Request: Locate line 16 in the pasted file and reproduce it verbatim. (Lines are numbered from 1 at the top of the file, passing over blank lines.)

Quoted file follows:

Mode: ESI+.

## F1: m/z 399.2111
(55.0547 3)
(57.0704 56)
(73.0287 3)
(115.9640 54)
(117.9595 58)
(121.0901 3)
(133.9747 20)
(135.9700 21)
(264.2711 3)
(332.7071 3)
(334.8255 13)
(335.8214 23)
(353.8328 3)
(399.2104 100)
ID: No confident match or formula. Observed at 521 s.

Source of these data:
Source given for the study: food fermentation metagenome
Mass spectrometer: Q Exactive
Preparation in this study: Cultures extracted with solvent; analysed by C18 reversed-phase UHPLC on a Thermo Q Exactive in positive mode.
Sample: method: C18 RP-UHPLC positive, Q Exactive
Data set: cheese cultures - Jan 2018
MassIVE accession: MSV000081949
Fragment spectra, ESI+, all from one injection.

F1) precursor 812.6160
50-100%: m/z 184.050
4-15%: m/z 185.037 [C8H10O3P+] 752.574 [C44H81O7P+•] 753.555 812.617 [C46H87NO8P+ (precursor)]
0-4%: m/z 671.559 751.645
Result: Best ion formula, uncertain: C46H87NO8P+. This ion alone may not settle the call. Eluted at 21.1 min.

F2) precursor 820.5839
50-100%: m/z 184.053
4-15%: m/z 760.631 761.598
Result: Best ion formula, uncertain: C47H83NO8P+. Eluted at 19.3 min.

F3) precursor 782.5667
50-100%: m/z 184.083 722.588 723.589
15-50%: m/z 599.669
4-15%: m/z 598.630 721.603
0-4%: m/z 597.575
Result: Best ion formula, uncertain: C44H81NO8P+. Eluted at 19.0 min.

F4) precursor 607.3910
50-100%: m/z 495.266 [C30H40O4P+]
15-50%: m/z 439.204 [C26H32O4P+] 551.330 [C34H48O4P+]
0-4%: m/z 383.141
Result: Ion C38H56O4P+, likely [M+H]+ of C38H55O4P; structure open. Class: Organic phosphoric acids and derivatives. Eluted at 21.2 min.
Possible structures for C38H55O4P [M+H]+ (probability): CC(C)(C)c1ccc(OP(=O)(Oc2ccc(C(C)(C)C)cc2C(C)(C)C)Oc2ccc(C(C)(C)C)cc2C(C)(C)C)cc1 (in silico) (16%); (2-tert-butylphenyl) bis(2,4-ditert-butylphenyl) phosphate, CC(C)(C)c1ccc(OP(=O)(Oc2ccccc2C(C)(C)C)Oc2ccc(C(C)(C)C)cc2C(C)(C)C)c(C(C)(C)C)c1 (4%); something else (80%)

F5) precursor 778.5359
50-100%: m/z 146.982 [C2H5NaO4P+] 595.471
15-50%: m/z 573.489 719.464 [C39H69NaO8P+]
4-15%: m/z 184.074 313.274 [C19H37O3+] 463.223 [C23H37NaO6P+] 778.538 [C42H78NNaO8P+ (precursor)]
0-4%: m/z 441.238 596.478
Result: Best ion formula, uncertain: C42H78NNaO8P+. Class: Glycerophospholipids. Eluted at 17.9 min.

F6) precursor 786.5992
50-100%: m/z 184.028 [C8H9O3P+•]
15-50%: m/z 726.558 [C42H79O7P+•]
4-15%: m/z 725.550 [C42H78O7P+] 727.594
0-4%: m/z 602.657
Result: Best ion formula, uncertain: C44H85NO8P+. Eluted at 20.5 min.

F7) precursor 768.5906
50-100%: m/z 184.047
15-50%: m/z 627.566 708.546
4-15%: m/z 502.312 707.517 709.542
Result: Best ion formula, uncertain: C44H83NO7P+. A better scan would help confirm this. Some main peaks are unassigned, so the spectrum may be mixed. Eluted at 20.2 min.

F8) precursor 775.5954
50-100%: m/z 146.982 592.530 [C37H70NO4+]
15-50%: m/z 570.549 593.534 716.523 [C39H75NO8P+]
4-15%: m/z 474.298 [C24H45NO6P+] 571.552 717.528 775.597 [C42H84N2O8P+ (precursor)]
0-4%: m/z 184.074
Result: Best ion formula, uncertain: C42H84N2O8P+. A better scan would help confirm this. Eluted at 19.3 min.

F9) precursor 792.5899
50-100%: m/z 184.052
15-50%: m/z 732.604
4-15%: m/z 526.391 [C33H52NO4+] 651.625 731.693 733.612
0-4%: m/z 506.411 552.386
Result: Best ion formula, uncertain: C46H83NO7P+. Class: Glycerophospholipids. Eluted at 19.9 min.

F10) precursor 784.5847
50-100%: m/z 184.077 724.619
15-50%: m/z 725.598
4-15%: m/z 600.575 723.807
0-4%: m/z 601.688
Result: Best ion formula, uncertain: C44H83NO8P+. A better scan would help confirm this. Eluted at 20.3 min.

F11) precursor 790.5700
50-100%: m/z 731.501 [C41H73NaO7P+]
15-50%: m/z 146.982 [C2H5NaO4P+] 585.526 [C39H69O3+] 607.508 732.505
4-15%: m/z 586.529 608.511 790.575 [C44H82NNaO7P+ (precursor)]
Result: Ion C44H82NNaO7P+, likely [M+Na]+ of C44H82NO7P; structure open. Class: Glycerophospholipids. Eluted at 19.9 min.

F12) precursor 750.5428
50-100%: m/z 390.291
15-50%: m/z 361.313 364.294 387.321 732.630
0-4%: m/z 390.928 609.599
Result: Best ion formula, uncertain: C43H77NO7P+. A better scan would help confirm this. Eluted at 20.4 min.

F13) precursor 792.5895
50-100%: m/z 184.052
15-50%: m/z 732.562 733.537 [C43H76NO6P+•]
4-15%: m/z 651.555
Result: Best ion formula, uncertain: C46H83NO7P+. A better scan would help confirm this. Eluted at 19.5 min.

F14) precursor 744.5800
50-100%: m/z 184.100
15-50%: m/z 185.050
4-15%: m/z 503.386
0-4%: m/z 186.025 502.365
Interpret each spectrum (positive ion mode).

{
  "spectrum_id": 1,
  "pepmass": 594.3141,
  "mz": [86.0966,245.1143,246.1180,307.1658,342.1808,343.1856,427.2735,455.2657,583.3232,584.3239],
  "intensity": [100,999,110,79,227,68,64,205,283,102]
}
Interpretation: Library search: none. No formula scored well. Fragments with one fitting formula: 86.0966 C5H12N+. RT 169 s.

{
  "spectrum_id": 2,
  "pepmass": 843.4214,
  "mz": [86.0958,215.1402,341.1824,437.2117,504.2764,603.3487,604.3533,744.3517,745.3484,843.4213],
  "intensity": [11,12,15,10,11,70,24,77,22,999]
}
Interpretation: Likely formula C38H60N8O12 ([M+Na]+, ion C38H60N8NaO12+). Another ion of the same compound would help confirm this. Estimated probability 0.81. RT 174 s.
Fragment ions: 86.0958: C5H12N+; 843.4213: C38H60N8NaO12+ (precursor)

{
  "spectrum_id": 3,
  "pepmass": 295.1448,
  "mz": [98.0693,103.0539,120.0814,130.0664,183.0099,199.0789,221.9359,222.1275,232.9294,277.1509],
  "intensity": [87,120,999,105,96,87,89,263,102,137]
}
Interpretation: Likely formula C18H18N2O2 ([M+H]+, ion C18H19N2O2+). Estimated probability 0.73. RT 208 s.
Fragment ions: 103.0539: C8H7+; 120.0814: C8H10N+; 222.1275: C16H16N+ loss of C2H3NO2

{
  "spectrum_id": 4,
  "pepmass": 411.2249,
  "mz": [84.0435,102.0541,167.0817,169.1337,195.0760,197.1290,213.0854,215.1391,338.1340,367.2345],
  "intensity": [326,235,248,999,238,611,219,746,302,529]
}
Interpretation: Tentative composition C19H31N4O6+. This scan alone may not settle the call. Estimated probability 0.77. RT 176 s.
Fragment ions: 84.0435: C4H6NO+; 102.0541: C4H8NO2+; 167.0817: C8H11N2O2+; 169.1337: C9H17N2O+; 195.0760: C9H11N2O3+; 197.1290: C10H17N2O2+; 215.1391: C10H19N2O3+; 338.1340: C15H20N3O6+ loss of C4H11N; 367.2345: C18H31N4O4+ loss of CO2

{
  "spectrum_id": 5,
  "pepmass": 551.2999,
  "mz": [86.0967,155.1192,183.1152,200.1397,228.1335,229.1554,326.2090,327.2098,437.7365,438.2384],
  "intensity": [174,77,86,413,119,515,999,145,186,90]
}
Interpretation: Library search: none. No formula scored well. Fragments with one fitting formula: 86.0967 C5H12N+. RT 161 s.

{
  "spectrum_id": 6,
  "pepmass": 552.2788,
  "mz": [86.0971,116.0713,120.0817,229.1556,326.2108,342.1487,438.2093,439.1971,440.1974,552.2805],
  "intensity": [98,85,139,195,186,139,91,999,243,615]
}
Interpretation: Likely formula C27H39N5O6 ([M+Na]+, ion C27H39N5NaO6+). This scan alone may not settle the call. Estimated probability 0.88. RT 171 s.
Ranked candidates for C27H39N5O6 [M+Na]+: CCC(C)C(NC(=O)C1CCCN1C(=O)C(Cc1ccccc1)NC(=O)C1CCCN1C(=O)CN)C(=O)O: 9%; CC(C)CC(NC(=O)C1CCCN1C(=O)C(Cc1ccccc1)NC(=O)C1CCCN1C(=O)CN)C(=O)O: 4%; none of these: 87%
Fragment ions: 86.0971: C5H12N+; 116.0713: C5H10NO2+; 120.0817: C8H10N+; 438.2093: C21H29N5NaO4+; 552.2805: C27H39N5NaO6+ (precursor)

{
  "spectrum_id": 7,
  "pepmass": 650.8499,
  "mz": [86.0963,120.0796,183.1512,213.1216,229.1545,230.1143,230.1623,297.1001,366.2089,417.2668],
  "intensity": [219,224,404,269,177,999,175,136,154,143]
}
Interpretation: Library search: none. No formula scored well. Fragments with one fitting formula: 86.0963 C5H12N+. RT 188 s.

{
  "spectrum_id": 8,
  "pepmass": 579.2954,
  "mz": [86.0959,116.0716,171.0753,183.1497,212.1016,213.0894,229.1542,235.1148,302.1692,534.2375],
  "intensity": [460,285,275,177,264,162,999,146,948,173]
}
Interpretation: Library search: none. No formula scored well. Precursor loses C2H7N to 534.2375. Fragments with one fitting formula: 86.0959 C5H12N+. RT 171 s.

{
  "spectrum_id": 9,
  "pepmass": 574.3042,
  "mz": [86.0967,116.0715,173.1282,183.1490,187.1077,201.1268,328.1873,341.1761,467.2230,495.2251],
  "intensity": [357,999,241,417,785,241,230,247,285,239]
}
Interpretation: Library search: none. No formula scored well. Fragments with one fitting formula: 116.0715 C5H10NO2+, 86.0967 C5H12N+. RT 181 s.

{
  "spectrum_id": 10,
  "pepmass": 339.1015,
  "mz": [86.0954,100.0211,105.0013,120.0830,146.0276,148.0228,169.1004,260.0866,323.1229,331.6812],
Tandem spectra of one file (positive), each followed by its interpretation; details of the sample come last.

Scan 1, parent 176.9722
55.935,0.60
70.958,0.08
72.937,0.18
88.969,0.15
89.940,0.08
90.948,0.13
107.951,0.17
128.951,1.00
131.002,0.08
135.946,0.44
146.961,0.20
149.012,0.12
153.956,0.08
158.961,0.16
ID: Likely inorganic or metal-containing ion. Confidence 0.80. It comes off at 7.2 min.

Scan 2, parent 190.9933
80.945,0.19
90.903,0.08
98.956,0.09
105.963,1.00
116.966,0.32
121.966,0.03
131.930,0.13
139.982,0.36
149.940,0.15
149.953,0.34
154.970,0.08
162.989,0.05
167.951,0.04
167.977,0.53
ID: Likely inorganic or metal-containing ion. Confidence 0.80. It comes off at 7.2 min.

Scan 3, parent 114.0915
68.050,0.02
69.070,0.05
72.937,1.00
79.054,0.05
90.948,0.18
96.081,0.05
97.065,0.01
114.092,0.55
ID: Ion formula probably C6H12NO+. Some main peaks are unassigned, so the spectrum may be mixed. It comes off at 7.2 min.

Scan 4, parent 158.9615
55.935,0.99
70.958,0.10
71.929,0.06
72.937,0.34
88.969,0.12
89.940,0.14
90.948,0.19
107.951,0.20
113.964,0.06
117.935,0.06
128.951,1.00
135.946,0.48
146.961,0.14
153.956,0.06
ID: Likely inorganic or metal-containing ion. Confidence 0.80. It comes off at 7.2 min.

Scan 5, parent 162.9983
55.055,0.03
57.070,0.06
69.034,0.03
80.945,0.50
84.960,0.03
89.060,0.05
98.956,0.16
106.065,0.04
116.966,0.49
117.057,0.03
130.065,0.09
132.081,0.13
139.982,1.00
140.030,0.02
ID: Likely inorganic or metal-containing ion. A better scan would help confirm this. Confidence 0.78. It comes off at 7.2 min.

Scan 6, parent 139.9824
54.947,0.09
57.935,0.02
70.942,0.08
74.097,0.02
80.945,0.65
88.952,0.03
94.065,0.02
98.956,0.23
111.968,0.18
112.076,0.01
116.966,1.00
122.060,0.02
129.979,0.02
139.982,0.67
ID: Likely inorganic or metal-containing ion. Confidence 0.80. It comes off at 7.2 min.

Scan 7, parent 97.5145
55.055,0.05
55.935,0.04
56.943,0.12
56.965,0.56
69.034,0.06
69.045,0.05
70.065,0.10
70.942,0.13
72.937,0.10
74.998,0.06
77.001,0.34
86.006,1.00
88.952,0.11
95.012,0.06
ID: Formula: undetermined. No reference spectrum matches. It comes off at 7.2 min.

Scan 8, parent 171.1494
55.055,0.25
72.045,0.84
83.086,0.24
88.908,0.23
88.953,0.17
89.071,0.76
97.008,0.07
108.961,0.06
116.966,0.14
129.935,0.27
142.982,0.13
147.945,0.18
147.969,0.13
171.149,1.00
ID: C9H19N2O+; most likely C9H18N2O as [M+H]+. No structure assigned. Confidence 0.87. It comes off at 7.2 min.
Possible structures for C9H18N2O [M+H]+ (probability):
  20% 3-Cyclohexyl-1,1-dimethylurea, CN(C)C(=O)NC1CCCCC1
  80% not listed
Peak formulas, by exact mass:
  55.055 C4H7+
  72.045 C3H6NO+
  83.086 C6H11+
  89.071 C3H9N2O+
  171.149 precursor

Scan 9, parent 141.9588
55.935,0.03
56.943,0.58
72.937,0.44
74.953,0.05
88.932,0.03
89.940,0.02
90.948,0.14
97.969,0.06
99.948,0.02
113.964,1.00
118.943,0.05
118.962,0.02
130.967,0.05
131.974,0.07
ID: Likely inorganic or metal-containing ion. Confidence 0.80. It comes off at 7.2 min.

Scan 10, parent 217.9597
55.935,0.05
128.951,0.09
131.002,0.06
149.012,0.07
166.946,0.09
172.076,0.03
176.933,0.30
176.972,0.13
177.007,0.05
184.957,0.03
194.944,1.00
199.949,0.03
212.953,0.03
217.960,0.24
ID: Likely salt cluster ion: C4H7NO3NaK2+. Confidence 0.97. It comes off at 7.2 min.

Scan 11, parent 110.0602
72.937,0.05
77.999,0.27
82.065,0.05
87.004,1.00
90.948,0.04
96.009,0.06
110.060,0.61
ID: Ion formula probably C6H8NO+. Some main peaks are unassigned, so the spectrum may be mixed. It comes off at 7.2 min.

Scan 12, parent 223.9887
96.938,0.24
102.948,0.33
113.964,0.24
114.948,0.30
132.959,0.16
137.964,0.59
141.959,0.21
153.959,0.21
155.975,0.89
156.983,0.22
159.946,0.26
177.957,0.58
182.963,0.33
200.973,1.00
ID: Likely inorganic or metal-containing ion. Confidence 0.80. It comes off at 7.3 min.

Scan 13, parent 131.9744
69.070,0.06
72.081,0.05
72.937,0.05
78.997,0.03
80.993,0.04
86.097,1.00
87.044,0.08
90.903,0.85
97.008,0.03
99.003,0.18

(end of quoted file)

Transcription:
(399.2104 100)